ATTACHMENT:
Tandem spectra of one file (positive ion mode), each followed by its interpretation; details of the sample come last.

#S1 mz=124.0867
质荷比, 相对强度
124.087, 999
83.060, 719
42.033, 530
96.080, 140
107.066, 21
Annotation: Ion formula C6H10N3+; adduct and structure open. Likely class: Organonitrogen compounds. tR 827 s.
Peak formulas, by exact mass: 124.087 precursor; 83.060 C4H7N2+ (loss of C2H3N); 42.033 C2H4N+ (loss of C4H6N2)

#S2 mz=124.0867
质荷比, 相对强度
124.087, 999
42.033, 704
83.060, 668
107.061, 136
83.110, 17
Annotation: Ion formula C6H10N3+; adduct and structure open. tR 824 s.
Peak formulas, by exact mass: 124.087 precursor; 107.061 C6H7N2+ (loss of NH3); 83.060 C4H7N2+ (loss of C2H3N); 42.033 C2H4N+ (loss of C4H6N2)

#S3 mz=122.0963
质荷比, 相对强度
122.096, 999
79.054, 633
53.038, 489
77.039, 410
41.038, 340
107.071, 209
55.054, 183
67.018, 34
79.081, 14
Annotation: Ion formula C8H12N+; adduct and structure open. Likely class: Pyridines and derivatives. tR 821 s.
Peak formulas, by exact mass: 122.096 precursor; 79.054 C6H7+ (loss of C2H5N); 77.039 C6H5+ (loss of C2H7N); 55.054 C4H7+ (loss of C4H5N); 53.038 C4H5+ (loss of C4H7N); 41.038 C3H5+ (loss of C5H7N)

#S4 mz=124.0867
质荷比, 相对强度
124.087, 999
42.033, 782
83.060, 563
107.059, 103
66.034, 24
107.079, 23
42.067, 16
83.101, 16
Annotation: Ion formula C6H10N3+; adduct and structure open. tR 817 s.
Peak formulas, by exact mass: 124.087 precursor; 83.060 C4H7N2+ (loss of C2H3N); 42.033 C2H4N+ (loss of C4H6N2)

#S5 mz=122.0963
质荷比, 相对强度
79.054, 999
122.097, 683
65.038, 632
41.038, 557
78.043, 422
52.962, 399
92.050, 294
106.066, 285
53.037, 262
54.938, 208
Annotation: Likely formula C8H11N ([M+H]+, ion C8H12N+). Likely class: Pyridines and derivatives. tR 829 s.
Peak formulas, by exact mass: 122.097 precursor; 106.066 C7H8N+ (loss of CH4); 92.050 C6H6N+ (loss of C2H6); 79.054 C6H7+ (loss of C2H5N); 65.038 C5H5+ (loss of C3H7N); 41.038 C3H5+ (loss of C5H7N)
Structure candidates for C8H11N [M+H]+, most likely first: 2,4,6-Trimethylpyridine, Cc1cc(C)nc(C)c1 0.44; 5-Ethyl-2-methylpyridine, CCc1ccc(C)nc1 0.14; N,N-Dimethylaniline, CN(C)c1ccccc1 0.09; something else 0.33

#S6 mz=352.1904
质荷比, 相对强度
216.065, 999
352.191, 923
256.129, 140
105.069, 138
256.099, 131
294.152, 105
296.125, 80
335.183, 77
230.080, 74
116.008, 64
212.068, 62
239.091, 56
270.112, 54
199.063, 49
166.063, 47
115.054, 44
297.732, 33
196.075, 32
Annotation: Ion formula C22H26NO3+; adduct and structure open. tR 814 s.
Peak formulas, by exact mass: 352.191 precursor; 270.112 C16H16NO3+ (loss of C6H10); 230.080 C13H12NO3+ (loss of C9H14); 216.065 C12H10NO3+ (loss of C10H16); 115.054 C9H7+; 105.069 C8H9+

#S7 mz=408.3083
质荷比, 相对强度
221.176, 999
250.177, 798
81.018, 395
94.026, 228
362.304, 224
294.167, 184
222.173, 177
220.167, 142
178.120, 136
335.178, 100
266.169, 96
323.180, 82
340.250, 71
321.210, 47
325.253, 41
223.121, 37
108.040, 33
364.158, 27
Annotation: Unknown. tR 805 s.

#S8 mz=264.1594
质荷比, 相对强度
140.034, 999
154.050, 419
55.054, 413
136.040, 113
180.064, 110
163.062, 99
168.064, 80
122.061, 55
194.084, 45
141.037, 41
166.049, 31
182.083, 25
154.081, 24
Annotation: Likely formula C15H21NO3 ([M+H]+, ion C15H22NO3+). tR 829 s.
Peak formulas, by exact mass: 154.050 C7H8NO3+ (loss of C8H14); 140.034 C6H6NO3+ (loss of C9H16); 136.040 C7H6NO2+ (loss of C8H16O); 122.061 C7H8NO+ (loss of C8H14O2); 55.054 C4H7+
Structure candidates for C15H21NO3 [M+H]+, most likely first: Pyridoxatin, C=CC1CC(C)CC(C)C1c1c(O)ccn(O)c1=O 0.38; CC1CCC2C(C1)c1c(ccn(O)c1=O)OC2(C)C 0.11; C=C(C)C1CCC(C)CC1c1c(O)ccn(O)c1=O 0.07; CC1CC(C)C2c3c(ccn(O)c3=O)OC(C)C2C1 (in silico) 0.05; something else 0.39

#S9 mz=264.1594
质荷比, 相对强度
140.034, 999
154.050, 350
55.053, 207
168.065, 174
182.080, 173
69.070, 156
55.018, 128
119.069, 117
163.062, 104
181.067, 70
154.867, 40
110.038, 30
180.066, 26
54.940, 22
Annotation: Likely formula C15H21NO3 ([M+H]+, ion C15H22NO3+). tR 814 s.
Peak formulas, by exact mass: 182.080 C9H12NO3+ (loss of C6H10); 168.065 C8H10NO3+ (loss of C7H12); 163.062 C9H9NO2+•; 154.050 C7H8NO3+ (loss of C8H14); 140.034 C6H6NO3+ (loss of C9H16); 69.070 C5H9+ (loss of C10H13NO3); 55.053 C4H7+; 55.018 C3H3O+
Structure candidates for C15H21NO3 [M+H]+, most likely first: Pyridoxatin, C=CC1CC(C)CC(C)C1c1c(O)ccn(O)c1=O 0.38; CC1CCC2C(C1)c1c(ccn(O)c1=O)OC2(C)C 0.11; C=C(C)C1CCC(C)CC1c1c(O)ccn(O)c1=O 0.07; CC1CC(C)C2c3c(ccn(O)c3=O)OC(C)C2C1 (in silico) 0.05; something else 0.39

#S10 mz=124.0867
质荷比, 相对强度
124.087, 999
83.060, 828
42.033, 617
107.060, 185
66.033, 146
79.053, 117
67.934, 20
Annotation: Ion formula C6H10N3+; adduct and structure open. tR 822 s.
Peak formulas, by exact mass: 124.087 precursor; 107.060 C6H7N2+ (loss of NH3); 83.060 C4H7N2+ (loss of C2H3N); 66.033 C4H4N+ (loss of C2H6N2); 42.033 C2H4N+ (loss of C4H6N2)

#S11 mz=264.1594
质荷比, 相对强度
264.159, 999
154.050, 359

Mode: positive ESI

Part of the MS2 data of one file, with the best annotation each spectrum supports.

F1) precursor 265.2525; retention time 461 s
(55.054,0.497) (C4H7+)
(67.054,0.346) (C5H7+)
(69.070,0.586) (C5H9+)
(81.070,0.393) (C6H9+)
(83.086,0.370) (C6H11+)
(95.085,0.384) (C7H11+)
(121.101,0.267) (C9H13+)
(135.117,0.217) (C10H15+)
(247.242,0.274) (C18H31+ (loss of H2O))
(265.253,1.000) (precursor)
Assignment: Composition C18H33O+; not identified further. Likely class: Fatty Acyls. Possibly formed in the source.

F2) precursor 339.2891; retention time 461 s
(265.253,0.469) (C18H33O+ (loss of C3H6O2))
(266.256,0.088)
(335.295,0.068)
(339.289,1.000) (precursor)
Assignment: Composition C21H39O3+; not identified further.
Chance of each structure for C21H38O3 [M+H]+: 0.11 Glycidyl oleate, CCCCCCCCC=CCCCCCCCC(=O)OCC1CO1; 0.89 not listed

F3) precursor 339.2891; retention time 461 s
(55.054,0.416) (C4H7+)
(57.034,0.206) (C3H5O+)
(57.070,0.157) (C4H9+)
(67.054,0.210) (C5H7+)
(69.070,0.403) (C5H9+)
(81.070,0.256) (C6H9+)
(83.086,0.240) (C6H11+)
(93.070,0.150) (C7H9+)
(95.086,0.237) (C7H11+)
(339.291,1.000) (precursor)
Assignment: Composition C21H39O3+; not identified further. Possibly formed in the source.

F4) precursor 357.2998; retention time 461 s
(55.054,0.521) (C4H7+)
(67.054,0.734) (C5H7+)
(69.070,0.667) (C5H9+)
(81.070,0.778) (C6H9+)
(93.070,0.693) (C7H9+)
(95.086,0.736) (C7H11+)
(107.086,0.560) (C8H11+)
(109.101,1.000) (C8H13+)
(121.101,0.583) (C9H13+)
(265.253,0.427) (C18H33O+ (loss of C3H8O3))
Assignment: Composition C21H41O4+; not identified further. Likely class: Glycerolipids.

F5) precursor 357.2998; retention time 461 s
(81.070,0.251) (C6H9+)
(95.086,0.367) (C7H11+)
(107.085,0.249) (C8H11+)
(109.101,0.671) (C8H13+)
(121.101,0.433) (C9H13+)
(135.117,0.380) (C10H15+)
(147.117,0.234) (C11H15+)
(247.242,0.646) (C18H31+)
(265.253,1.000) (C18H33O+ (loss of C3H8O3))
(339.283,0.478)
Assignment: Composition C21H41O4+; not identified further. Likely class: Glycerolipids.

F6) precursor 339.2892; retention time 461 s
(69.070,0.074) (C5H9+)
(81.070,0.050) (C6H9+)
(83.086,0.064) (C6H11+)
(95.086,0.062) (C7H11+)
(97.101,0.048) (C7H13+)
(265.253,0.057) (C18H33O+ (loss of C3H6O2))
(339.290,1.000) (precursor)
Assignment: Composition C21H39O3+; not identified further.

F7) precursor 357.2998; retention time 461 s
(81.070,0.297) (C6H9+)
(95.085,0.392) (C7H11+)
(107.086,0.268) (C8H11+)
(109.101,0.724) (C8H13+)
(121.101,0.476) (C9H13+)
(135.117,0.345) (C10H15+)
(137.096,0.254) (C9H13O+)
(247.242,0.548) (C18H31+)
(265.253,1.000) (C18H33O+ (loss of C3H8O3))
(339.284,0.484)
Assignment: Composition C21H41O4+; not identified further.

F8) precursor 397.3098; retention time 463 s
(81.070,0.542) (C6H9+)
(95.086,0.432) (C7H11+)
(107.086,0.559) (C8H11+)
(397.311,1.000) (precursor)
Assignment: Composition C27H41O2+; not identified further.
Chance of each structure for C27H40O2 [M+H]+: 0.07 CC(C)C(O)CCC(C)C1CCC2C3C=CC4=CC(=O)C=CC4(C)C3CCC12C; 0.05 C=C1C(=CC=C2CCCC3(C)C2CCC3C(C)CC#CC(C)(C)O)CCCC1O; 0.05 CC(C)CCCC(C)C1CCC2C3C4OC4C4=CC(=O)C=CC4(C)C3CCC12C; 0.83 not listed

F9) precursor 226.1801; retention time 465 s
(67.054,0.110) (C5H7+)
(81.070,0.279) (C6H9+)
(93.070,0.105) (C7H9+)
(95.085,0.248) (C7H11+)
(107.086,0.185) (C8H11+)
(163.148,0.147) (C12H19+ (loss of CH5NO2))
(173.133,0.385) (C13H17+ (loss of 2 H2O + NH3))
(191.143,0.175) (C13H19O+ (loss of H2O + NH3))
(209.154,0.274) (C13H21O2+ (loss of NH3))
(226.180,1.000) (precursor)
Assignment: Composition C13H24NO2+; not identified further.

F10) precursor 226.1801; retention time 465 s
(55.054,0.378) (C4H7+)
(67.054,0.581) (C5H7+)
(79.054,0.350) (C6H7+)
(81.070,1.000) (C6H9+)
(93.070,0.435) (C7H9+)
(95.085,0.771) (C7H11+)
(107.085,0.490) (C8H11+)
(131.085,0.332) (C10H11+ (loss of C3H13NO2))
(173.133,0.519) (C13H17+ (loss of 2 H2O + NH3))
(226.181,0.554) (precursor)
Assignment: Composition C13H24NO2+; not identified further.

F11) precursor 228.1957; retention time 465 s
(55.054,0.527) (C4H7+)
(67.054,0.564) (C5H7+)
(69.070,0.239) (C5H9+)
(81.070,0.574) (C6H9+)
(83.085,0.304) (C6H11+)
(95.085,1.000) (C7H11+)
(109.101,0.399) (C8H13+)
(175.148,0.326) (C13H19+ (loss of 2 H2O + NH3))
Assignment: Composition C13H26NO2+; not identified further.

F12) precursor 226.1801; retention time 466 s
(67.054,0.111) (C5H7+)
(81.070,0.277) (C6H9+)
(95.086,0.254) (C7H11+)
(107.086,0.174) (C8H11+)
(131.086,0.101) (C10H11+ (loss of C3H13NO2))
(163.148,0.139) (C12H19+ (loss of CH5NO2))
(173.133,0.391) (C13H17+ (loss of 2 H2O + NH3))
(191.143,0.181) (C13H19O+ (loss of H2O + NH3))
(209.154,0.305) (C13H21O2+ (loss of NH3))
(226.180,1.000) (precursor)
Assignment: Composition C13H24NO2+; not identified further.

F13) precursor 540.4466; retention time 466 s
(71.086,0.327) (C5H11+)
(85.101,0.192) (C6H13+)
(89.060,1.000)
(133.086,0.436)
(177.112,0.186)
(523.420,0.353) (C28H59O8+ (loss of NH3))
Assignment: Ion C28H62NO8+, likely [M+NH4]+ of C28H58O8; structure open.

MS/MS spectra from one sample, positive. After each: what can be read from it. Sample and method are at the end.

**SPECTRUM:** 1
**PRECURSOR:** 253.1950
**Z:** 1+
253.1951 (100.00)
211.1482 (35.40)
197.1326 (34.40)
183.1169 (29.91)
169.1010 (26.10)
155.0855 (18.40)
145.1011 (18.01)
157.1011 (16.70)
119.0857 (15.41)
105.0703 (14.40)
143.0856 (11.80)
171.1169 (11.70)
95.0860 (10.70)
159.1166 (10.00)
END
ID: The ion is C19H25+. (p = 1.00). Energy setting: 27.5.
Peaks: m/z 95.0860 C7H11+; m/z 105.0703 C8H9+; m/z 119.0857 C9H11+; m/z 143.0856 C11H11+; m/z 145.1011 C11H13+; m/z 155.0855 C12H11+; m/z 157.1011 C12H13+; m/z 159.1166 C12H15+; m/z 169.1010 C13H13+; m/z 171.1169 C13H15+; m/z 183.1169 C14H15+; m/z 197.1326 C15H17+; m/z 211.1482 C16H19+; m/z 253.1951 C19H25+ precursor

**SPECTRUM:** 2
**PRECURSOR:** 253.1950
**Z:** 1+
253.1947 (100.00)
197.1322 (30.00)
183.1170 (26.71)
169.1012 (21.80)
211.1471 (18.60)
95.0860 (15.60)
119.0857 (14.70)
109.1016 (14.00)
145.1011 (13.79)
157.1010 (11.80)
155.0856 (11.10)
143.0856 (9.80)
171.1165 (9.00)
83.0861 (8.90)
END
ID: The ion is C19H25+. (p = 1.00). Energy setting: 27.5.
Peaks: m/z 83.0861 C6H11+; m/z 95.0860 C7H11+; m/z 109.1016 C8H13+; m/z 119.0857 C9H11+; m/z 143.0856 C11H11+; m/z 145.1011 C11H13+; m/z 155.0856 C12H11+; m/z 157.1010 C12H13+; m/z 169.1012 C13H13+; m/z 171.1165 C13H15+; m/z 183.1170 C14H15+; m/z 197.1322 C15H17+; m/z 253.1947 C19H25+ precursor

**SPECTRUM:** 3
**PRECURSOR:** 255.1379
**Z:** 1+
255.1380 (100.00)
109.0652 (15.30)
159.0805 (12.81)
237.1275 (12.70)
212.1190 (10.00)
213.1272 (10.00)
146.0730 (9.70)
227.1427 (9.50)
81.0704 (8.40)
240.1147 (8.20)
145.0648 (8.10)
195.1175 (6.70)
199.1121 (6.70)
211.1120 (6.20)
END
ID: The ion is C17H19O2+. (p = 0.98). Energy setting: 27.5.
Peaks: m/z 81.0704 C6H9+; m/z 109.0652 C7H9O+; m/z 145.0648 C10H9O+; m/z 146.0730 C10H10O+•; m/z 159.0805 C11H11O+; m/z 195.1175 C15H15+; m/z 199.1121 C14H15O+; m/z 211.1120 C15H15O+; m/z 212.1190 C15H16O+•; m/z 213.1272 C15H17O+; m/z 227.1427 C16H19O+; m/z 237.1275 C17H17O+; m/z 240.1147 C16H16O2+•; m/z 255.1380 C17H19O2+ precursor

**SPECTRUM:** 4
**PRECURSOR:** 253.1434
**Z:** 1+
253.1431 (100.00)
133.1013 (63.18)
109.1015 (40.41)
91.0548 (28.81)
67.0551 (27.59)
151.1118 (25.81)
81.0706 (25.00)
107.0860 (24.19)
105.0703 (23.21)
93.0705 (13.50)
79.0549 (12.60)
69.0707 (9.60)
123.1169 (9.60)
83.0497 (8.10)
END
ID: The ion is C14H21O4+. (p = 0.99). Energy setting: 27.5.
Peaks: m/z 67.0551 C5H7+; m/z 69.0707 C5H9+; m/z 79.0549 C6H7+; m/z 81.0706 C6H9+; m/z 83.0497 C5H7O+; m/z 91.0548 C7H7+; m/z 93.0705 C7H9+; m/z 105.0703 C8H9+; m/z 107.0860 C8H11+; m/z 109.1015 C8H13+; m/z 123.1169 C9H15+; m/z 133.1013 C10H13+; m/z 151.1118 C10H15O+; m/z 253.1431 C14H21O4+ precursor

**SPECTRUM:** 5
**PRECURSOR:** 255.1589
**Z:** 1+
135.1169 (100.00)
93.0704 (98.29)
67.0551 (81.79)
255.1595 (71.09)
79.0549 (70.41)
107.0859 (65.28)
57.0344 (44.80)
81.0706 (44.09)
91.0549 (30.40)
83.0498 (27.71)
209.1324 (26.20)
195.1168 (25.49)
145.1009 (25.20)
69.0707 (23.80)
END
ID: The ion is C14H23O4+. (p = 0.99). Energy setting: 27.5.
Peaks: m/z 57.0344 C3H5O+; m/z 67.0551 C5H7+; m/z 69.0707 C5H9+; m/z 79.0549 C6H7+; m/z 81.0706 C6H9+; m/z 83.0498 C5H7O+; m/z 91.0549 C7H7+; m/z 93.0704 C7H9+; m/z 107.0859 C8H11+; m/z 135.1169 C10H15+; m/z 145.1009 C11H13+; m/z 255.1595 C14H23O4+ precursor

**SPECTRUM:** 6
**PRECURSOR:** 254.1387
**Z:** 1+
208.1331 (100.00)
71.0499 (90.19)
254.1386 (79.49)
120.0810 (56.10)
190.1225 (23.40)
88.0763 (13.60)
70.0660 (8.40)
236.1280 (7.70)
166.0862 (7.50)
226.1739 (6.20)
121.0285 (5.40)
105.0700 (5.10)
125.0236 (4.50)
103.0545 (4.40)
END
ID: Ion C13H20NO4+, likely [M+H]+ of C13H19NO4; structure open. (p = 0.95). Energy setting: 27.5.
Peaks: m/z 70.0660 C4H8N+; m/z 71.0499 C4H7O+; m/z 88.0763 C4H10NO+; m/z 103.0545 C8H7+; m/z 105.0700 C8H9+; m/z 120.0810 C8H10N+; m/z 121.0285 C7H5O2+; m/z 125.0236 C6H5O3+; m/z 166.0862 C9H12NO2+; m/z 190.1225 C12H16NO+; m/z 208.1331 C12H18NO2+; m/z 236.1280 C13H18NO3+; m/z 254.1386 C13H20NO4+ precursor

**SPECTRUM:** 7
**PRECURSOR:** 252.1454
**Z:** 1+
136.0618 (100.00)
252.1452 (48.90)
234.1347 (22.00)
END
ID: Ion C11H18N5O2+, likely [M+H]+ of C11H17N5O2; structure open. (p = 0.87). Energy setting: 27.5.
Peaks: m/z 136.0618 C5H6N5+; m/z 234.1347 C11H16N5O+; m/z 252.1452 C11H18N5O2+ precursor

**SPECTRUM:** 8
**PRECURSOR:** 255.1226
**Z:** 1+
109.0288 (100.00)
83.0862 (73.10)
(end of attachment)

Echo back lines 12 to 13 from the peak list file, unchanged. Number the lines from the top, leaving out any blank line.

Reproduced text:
质荷比, 相对强度
124.087, 999